I understand now the power and gift of prayer, especially from a mother’s heart. I will never ever underestimate the power of prayer. I will never ever underestimate the resilience of a mothers love especially articulated in the mysterious and beautiful language of prayer. My siblings and I have survived many life challenges that most would cower because we knew that our mother was praying for us.
This weekend I woke up to the scents and sounds of my childhood. I laid in bed smiling waking up to peaceful memories. I am now praying for my mother who at ninety worries that time is running out on her petitions to God. I stood by my mother’s bedroom doorway as I observed her well-worn prayer books and prayer beads (juzu) I observed the same focus and diligence of the mother of my youth. My eyes filled with tears because I finally comprehended why my mother prayed so much and so often for her children and for me—especially. Like my father, I am bothered by the injustices of the world but unlike my father I was able to break free from the inter-generational elixirs that mask our historic wounds. I am so grateful that daily my mother prays for my three sons, her eleven grandchildren and five great grandchildren and future generations to come. I am thankful for her belief in the power of prayer. Prayer is a gift that should never be underestimated.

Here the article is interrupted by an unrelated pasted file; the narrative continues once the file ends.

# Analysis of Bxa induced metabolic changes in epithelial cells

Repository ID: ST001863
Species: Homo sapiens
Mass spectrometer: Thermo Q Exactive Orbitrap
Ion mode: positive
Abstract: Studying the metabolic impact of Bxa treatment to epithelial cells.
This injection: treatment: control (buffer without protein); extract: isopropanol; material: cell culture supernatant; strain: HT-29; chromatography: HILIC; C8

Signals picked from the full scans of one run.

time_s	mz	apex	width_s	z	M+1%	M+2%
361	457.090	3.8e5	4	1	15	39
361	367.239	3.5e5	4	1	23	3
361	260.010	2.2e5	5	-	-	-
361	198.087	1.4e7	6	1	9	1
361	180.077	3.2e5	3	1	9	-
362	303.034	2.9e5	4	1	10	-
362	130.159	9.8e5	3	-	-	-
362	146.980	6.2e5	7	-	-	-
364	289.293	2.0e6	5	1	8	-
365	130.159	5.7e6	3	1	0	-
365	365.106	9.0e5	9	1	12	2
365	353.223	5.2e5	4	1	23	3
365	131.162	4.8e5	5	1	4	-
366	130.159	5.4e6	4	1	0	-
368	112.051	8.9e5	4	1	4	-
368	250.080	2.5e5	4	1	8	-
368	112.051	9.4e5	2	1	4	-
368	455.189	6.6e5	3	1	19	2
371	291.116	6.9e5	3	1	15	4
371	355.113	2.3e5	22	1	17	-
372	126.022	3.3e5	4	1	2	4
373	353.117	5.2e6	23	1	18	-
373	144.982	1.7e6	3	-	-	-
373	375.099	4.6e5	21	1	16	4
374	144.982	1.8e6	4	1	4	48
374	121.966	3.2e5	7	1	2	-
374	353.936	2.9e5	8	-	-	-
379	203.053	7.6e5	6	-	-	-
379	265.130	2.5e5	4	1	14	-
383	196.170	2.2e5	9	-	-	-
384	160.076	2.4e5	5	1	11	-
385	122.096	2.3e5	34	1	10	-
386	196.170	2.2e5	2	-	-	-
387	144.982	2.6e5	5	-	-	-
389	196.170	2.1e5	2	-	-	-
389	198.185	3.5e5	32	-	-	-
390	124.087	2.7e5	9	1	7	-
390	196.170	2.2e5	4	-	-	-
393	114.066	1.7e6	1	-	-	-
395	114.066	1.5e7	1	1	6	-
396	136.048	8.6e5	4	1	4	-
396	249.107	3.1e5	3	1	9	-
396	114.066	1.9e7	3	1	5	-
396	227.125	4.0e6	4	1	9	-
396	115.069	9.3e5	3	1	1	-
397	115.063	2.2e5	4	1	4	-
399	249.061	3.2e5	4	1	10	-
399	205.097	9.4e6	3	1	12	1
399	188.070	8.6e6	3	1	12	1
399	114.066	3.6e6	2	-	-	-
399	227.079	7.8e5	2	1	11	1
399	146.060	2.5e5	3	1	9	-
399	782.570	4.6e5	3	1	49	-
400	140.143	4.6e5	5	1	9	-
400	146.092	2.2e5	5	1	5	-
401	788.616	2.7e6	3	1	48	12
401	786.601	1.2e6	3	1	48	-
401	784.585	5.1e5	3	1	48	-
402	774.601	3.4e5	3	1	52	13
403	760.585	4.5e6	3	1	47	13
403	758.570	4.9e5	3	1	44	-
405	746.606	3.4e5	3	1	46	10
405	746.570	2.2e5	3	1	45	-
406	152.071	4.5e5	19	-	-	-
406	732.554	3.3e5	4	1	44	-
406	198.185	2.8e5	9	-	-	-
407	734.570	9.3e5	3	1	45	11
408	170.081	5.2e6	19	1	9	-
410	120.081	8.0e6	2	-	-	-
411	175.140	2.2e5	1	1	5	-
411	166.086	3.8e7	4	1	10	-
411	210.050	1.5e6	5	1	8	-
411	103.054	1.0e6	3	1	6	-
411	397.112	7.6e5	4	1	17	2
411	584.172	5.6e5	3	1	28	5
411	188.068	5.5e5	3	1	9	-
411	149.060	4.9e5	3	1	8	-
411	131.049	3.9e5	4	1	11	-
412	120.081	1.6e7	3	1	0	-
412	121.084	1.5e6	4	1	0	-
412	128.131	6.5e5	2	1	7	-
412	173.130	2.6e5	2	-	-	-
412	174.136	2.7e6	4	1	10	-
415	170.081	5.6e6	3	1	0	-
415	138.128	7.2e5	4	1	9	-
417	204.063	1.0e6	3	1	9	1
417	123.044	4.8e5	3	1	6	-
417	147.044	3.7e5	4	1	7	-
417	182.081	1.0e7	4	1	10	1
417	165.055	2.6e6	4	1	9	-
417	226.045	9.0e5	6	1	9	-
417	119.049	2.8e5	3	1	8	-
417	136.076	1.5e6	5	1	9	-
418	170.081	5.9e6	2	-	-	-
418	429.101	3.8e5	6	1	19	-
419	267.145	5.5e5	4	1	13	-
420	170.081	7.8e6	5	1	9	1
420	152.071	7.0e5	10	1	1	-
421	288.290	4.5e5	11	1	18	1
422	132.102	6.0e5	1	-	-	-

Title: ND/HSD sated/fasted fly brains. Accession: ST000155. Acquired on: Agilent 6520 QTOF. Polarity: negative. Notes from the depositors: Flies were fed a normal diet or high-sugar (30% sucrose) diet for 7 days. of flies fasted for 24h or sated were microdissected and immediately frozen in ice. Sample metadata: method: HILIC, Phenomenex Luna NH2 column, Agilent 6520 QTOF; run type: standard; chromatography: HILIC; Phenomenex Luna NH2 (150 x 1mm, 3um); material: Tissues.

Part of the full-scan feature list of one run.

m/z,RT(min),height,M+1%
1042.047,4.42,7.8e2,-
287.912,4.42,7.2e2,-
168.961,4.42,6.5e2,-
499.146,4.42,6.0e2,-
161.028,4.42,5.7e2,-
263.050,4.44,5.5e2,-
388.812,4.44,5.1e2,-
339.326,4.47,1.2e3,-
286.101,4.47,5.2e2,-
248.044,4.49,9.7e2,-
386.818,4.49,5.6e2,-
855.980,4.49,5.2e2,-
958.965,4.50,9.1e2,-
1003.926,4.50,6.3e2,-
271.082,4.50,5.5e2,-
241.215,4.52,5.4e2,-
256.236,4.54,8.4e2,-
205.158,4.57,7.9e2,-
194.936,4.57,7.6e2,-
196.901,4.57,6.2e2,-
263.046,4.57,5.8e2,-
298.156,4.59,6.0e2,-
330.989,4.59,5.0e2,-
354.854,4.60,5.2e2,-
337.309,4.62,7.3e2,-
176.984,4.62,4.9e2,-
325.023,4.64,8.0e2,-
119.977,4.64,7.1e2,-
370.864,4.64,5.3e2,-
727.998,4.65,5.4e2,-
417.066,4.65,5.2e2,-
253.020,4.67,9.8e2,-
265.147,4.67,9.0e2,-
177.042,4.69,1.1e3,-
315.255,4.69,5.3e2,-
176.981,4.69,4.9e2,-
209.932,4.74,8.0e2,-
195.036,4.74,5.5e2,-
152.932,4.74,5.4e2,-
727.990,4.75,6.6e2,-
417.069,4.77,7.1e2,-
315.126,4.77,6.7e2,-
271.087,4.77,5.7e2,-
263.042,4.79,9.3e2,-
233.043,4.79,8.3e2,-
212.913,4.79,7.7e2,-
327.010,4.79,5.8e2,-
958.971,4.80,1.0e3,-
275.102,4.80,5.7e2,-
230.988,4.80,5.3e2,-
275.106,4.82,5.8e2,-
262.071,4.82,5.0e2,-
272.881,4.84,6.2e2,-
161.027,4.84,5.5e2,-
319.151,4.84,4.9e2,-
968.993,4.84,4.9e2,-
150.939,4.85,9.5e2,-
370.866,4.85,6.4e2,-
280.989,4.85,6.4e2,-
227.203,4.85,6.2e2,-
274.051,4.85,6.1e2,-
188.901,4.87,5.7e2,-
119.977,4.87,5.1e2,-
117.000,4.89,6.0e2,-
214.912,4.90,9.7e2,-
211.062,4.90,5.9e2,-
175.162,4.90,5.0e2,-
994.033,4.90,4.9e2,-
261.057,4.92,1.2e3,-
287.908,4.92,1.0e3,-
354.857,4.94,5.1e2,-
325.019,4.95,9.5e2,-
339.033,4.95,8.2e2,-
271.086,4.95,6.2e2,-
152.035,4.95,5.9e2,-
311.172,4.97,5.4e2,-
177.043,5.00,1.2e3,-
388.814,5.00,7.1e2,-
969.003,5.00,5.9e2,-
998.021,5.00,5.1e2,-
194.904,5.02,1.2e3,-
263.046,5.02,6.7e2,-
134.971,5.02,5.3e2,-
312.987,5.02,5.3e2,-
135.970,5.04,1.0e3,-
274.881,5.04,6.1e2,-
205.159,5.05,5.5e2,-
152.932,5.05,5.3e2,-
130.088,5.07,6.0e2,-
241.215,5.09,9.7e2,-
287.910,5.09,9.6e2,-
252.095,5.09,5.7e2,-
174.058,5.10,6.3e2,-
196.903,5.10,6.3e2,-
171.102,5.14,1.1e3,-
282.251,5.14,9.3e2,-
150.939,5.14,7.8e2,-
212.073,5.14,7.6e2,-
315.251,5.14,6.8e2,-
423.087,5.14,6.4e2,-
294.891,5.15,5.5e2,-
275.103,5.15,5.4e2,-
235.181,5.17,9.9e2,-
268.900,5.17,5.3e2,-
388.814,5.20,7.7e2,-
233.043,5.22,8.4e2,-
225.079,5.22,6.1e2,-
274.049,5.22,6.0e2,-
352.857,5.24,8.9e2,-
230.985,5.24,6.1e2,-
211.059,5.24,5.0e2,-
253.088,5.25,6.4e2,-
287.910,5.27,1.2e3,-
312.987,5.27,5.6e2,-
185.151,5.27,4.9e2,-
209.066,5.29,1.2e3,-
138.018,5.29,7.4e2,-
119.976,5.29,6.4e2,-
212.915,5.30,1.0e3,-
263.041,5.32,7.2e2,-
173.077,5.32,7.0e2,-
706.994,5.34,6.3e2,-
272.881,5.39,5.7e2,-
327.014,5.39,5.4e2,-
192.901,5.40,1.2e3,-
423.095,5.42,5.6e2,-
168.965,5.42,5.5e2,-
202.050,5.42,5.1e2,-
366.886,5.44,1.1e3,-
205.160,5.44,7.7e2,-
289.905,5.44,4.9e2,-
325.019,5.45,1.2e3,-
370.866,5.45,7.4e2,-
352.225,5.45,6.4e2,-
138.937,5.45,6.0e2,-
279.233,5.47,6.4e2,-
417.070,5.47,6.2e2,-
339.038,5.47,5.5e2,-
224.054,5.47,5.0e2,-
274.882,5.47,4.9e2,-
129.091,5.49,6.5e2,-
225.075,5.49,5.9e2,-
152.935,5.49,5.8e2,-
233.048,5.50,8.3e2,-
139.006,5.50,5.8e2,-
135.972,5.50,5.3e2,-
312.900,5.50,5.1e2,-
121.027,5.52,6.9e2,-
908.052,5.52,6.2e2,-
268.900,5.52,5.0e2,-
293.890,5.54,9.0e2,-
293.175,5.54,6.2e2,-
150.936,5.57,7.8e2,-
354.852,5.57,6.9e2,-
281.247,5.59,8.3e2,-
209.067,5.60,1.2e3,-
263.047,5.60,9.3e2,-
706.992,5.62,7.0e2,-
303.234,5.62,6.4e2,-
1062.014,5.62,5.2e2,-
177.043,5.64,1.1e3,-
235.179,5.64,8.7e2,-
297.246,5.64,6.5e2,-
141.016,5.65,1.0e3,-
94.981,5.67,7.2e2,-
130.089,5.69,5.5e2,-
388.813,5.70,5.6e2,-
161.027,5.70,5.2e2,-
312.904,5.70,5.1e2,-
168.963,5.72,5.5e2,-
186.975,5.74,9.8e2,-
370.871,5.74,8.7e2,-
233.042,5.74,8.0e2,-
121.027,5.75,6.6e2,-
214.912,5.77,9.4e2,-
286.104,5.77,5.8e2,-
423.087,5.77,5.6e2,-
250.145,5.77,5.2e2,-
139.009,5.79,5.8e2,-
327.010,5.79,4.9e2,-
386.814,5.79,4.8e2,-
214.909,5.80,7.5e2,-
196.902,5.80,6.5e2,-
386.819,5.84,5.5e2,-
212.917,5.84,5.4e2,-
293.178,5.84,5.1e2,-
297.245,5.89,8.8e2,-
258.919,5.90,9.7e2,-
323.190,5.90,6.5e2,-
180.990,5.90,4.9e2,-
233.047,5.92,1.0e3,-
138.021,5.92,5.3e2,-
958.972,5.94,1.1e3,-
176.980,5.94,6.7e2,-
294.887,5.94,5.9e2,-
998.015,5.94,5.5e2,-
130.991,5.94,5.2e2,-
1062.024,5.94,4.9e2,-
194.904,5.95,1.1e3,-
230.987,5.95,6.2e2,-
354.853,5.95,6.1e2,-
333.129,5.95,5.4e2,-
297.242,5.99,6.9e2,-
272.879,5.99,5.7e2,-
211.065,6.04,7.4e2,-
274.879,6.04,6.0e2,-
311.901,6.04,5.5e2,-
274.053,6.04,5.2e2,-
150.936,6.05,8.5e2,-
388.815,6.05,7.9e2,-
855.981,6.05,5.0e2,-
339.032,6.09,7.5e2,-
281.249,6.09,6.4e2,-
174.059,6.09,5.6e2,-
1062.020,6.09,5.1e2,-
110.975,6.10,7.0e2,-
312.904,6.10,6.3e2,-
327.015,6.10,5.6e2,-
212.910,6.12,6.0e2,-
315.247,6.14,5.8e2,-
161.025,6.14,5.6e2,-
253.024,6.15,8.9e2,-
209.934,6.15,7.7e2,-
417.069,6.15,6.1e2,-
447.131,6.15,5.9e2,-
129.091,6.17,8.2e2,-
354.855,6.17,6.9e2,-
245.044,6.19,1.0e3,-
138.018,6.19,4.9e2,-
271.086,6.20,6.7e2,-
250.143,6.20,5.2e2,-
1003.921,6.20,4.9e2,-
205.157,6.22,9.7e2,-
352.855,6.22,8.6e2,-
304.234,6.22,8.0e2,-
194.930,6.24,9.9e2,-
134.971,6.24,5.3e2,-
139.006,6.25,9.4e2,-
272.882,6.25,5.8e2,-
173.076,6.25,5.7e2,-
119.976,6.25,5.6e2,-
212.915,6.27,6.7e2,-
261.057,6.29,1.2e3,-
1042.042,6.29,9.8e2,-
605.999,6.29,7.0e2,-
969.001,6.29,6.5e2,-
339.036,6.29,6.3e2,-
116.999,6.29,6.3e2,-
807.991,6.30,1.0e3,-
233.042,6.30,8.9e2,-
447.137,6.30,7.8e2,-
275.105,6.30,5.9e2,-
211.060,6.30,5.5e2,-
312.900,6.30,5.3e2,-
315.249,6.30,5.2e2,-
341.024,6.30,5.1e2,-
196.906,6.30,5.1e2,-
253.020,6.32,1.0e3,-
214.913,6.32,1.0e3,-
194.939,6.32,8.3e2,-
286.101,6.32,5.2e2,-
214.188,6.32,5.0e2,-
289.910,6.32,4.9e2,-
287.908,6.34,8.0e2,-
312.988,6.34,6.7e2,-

My precious sweet mother who never had the opportunity to pursue college or a professional career is my greatest mentor and role model. I pray for my three sons now daily, without ceasing in a different language and with various melodies—but with the same dedication. My mother also taught me to pray for others, the ones who do not deserve prayer. The ones who persecute or challenge the less fortunate and most especially the ones who take advantage of a privileged life. When I see the challenges and suffering occurring on the Reservations, economic ghettos and politically created barrios—I too pray with out ceasing Sometimes my prayers come through service because I believe prayer can evolve through heartfelt action. I unceasingly pray without mention because I have witnessed the results of genuine earnest prayer. I am thankful for the influence my mother has had on my life. I am deeply grateful for my mother’s steadfast earnest prayers. I am a grateful recipient of the power of a Mother’s loving prayer.